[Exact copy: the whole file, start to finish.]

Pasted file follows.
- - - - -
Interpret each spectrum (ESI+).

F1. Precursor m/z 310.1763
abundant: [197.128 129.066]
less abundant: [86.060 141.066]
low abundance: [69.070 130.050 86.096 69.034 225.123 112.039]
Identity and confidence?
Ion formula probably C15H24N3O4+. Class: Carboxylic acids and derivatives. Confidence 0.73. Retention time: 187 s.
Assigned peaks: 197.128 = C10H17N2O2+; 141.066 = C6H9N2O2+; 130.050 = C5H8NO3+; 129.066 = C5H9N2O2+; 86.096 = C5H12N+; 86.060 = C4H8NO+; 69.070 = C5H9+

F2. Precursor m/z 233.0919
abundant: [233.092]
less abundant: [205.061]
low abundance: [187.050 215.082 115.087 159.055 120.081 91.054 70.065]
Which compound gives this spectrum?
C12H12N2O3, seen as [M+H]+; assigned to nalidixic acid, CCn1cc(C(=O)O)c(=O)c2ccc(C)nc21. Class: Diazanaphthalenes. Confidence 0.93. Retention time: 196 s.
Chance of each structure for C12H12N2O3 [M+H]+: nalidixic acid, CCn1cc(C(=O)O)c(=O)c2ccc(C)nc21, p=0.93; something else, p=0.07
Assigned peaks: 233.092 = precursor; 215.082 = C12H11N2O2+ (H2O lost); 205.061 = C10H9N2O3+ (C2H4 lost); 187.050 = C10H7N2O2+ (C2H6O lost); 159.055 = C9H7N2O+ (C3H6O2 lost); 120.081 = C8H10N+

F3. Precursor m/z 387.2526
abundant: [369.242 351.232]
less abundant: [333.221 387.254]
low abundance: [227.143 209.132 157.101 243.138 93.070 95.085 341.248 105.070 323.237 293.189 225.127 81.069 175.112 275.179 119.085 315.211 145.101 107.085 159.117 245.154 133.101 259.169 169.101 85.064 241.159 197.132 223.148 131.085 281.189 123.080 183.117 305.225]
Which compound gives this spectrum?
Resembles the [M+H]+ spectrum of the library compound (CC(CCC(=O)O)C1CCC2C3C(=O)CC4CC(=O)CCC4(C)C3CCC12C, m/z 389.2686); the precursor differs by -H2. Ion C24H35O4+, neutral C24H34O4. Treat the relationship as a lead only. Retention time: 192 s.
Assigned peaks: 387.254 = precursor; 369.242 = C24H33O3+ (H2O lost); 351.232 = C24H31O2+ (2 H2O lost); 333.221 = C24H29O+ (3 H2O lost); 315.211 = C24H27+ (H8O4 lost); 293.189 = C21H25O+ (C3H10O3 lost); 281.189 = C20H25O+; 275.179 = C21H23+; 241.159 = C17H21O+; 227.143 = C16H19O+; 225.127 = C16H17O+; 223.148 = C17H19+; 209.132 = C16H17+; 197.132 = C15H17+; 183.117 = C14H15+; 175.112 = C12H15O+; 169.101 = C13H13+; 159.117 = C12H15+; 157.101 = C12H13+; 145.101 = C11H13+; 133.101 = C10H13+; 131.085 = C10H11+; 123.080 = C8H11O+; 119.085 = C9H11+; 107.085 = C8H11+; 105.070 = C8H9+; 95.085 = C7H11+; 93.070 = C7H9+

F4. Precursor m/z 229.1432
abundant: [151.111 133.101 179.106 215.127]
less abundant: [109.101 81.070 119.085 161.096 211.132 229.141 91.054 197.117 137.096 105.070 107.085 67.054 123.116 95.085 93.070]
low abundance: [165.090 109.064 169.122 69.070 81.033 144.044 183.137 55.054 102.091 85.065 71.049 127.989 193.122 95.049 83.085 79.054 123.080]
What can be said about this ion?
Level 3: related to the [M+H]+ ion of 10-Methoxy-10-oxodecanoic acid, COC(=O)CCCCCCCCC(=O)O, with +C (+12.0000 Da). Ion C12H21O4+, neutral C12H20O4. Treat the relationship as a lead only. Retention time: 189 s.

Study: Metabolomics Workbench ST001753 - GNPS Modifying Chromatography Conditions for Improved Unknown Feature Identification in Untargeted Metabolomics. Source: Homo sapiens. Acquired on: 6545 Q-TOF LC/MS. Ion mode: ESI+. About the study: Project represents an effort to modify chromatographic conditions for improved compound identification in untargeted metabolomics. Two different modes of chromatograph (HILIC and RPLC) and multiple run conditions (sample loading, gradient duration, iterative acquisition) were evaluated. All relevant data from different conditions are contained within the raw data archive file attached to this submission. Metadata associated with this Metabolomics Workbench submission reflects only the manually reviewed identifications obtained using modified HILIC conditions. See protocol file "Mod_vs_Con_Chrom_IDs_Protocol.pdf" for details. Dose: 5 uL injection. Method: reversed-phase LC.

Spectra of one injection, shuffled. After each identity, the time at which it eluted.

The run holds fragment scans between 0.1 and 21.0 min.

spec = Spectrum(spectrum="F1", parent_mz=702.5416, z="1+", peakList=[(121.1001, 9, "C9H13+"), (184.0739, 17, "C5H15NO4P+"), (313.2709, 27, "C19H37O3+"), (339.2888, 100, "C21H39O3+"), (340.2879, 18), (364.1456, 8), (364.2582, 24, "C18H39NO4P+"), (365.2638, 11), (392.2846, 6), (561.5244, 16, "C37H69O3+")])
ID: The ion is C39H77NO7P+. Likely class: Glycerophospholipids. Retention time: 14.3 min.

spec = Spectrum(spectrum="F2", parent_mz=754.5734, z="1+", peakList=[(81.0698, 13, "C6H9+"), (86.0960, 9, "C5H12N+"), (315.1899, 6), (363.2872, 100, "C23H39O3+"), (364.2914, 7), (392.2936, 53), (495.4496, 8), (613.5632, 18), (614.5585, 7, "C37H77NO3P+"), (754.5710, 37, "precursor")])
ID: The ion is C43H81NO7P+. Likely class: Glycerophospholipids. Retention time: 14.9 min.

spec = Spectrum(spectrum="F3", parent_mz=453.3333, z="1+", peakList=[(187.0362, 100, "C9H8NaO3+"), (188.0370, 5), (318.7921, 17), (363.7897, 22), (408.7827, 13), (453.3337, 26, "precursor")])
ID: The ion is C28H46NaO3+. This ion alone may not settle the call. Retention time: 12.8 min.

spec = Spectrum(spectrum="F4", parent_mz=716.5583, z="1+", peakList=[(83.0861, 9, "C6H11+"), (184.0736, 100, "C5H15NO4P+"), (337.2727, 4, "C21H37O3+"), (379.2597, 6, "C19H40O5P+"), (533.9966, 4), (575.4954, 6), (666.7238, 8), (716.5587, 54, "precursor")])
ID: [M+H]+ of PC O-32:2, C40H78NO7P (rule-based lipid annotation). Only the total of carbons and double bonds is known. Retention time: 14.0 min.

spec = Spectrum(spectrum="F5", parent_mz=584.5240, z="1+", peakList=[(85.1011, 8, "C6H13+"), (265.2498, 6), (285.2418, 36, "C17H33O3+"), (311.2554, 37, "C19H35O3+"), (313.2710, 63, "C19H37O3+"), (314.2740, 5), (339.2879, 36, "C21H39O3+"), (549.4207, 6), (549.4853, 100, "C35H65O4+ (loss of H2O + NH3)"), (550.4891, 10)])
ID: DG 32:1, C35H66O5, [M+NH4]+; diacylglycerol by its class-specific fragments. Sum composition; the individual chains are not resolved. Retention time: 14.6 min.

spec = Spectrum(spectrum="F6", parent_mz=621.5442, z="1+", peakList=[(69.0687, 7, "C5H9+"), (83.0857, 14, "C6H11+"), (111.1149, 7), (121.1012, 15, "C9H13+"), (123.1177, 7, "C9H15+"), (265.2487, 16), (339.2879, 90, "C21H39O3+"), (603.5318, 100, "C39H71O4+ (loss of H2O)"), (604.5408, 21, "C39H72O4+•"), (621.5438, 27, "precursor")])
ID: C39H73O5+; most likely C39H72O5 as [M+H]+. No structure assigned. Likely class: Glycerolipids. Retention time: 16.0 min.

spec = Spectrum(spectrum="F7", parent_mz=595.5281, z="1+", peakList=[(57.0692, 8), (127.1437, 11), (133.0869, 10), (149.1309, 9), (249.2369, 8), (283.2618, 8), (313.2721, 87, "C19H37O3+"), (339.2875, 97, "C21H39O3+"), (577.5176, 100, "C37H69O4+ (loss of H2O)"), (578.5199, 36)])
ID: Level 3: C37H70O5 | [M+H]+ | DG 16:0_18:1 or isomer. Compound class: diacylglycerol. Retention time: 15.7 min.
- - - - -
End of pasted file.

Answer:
Interpret each spectrum (ESI+).

F1. Precursor m/z 310.1763
abundant: [197.128 129.066]
less abundant: [86.060 141.066]
low abundance: [69.070 130.050 86.096 69.034 225.123 112.039]
Identity and confidence?
Ion formula probably C15H24N3O4+. Class: Carboxylic acids and derivatives. Confidence 0.73. Retention time: 187 s.
Assigned peaks: 197.128 = C10H17N2O2+; 141.066 = C6H9N2O2+; 130.050 = C5H8NO3+; 129.066 = C5H9N2O2+; 86.096 = C5H12N+; 86.060 = C4H8NO+; 69.070 = C5H9+

F2. Precursor m/z 233.0919
abundant: [233.092]
less abundant: [205.061]
low abundance: [187.050 215.082 115.087 159.055 120.081 91.054 70.065]
Which compound gives this spectrum?
C12H12N2O3, seen as [M+H]+; assigned to nalidixic acid, CCn1cc(C(=O)O)c(=O)c2ccc(C)nc21. Class: Diazanaphthalenes. Confidence 0.93. Retention time: 196 s.
Chance of each structure for C12H12N2O3 [M+H]+: nalidixic acid, CCn1cc(C(=O)O)c(=O)c2ccc(C)nc21, p=0.93; something else, p=0.07
Assigned peaks: 233.092 = precursor; 215.082 = C12H11N2O2+ (H2O lost); 205.061 = C10H9N2O3+ (C2H4 lost); 187.050 = C10H7N2O2+ (C2H6O lost); 159.055 = C9H7N2O+ (C3H6O2 lost); 120.081 = C8H10N+

F3. Precursor m/z 387.2526
abundant: [369.242 351.232]
less abundant: [333.221 387.254]
low abundance: [227.143 209.132 157.101 243.138 93.070 95.085 341.248 105.070 323.237 293.189 225.127 81.069 175.112 275.179 119.085 315.211 145.101 107.085 159.117 245.154 133.101 259.169 169.101 85.064 241.159 197.132 223.148 131.085 281.189 123.080 183.117 305.225]
Which compound gives this spectrum?
Resembles the [M+H]+ spectrum of the library compound (CC(CCC(=O)O)C1CCC2C3C(=O)CC4CC(=O)CCC4(C)C3CCC12C, m/z 389.2686); the precursor differs by -H2. Ion C24H35O4+, neutral C24H34O4. Treat the relationship as a lead only. Retention time: 192 s.
Assigned peaks: 387.254 = precursor; 369.242 = C24H33O3+ (H2O lost); 351.232 = C24H31O2+ (2 H2O lost); 333.221 = C24H29O+ (3 H2O lost); 315.211 = C24H27+ (H8O4 lost); 293.189 = C21H25O+ (C3H10O3 lost); 281.189 = C20H25O+; 275.179 = C21H23+; 241.159 = C17H21O+; 227.143 = C16H19O+; 225.127 = C16H17O+; 223.148 = C17H19+; 209.132 = C16H17+; 197.132 = C15H17+; 183.117 = C14H15+; 175.112 = C12H15O+; 169.101 = C13H13+; 159.117 = C12H15+; 157.101 = C12H13+; 145.101 = C11H13+; 133.101 = C10H13+; 131.085 = C10H11+; 123.080 = C8H11O+; 119.085 = C9H11+; 107.085 = C8H11+; 105.070 = C8H9+; 95.085 = C7H11+; 93.070 = C7H9+

F4. Precursor m/z 229.1432
abundant: [151.111 133.101 179.106 215.127]
less abundant: [109.101 81.070 119.085 161.096 211.132 229.141 91.054 197.117 137.096 105.070 107.085 67.054 123.116 95.085 93.070]
low abundance: [165.090 109.064 169.122 69.070 81.033 144.044 183.137 55.054 102.091 85.065 71.049 127.989 193.122 95.049 83.085 79.054 123.080]
What can be said about this ion?
Level 3: related to the [M+H]+ ion of 10-Methoxy-10-oxodecanoic acid, COC(=O)CCCCCCCCC(=O)O, with +C (+12.0000 Da). Ion C12H21O4+, neutral C12H20O4. Treat the relationship as a lead only. Retention time: 189 s.

Study: Metabolomics Workbench ST001753 - GNPS Modifying Chromatography Conditions for Improved Unknown Feature Identification in Untargeted Metabolomics. Source: Homo sapiens. Acquired on: 6545 Q-TOF LC/MS. Ion mode: ESI+. About the study: Project represents an effort to modify chromatographic conditions for improved compound identification in untargeted metabolomics. Two different modes of chromatograph (HILIC and RPLC) and multiple run conditions (sample loading, gradient duration, iterative acquisition) were evaluated. All relevant data from different conditions are contained within the raw data archive file attached to this submission. Metadata associated with this Metabolomics Workbench submission reflects only the manually reviewed identifications obtained using modified HILIC conditions. See protocol file "Mod_vs_Con_Chrom_IDs_Protocol.pdf" for details. Dose: 5 uL injection. Method: reversed-phase LC.

Spectra of one injection, shuffled. After each identity, the time at which it eluted.

The run holds fragment scans between 0.1 and 21.0 min.

spec = Spectrum(spectrum="F1", parent_mz=702.5416, z="1+", peakList=[(121.1001, 9, "C9H13+"), (184.0739, 17, "C5H15NO4P+"), (313.2709, 27, "C19H37O3+"), (339.2888, 100, "C21H39O3+"), (340.2879, 18), (364.1456, 8), (364.2582, 24, "C18H39NO4P+"), (365.2638, 11), (392.2846, 6), (561.5244, 16, "C37H69O3+")])
ID: The ion is C39H77NO7P+. Likely class: Glycerophospholipids. Retention time: 14.3 min.

spec = Spectrum(spectrum="F2", parent_mz=754.5734, z="1+", peakList=[(81.0698, 13, "C6H9+"), (86.0960, 9, "C5H12N+"), (315.1899, 6), (363.2872, 100, "C23H39O3+"), (364.2914, 7), (392.2936, 53), (495.4496, 8), (613.5632, 18), (614.5585, 7, "C37H77NO3P+"), (754.5710, 37, "precursor")])
ID: The ion is C43H81NO7P+. Likely class: Glycerophospholipids. Retention time: 14.9 min.

spec = Spectrum(spectrum="F3", parent_mz=453.3333, z="1+", peakList=[(187.0362, 100, "C9H8NaO3+"), (188.0370, 5), (318.7921, 17), (363.7897, 22), (408.7827, 13), (453.3337, 26, "precursor")])
ID: The ion is C28H46NaO3+. This ion alone may not settle the call. Retention time: 12.8 min.

spec = Spectrum(spectrum="F4", parent_mz=716.5583, z="1+", peakList=[(83.0861, 9, "C6H11+"), (184.0736, 100, "C5H15NO4P+"), (337.2727, 4, "C21H37O3+"), (379.2597, 6, "C19H40O5P+"), (533.9966, 4), (575.4954, 6), (666.7238, 8), (716.5587, 54, "precursor")])
ID: [M+H]+ of PC O-32:2, C40H78NO7P (rule-based lipid annotation). Only the total of carbons and double bonds is known. Retention time: 14.0 min.

spec = Spectrum(spectrum="F5", parent_mz=584.5240, z="1+", peakList=[(85.1011, 8, "C6H13+"), (265.2498, 6), (285.2418, 36, "C17H33O3+"), (311.2554, 37, "C19H35O3+"), (313.2710, 63, "C19H37O3+"), (314.2740, 5), (339.2879, 36, "C21H39O3+"), (549.4207, 6), (549.4853, 100, "C35H65O4+ (loss of H2O + NH3)"), (550.4891, 10)])
ID: DG 32:1, C35H66O5, [M+NH4]+; diacylglycerol by its class-specific fragments. Sum composition; the individual chains are not resolved. Retention time: 14.6 min.

spec = Spectrum(spectrum="F6", parent_mz=621.5442, z="1+", peakList=[(69.0687, 7, "C5H9+"), (83.0857, 14, "C6H11+"), (111.1149, 7), (121.1012, 15, "C9H13+"), (123.1177, 7, "C9H15+"), (265.2487, 16), (339.2879, 90, "C21H39O3+"), (603.5318, 100, "C39H71O4+ (loss of H2O)"), (604.5408, 21, "C39H72O4+•"), (621.5438, 27, "precursor")])
ID: C39H73O5+; most likely C39H72O5 as [M+H]+. No structure assigned. Likely class: Glycerolipids. Retention time: 16.0 min.

spec = Spectrum(spectrum="F7", parent_mz=595.5281, z="1+", peakList=[(57.0692, 8), (127.1437, 11), (133.0869, 10), (149.1309, 9), (249.2369, 8), (283.2618, 8), (313.2721, 87, "C19H37O3+"), (339.2875, 97, "C21H39O3+"), (577.5176, 100, "C37H69O4+ (loss of H2O)"), (578.5199, 36)])
ID: Level 3: C37H70O5 | [M+H]+ | DG 16:0_18:1 or isomer. Compound class: diacylglycerol. Retention time: 15.7 min.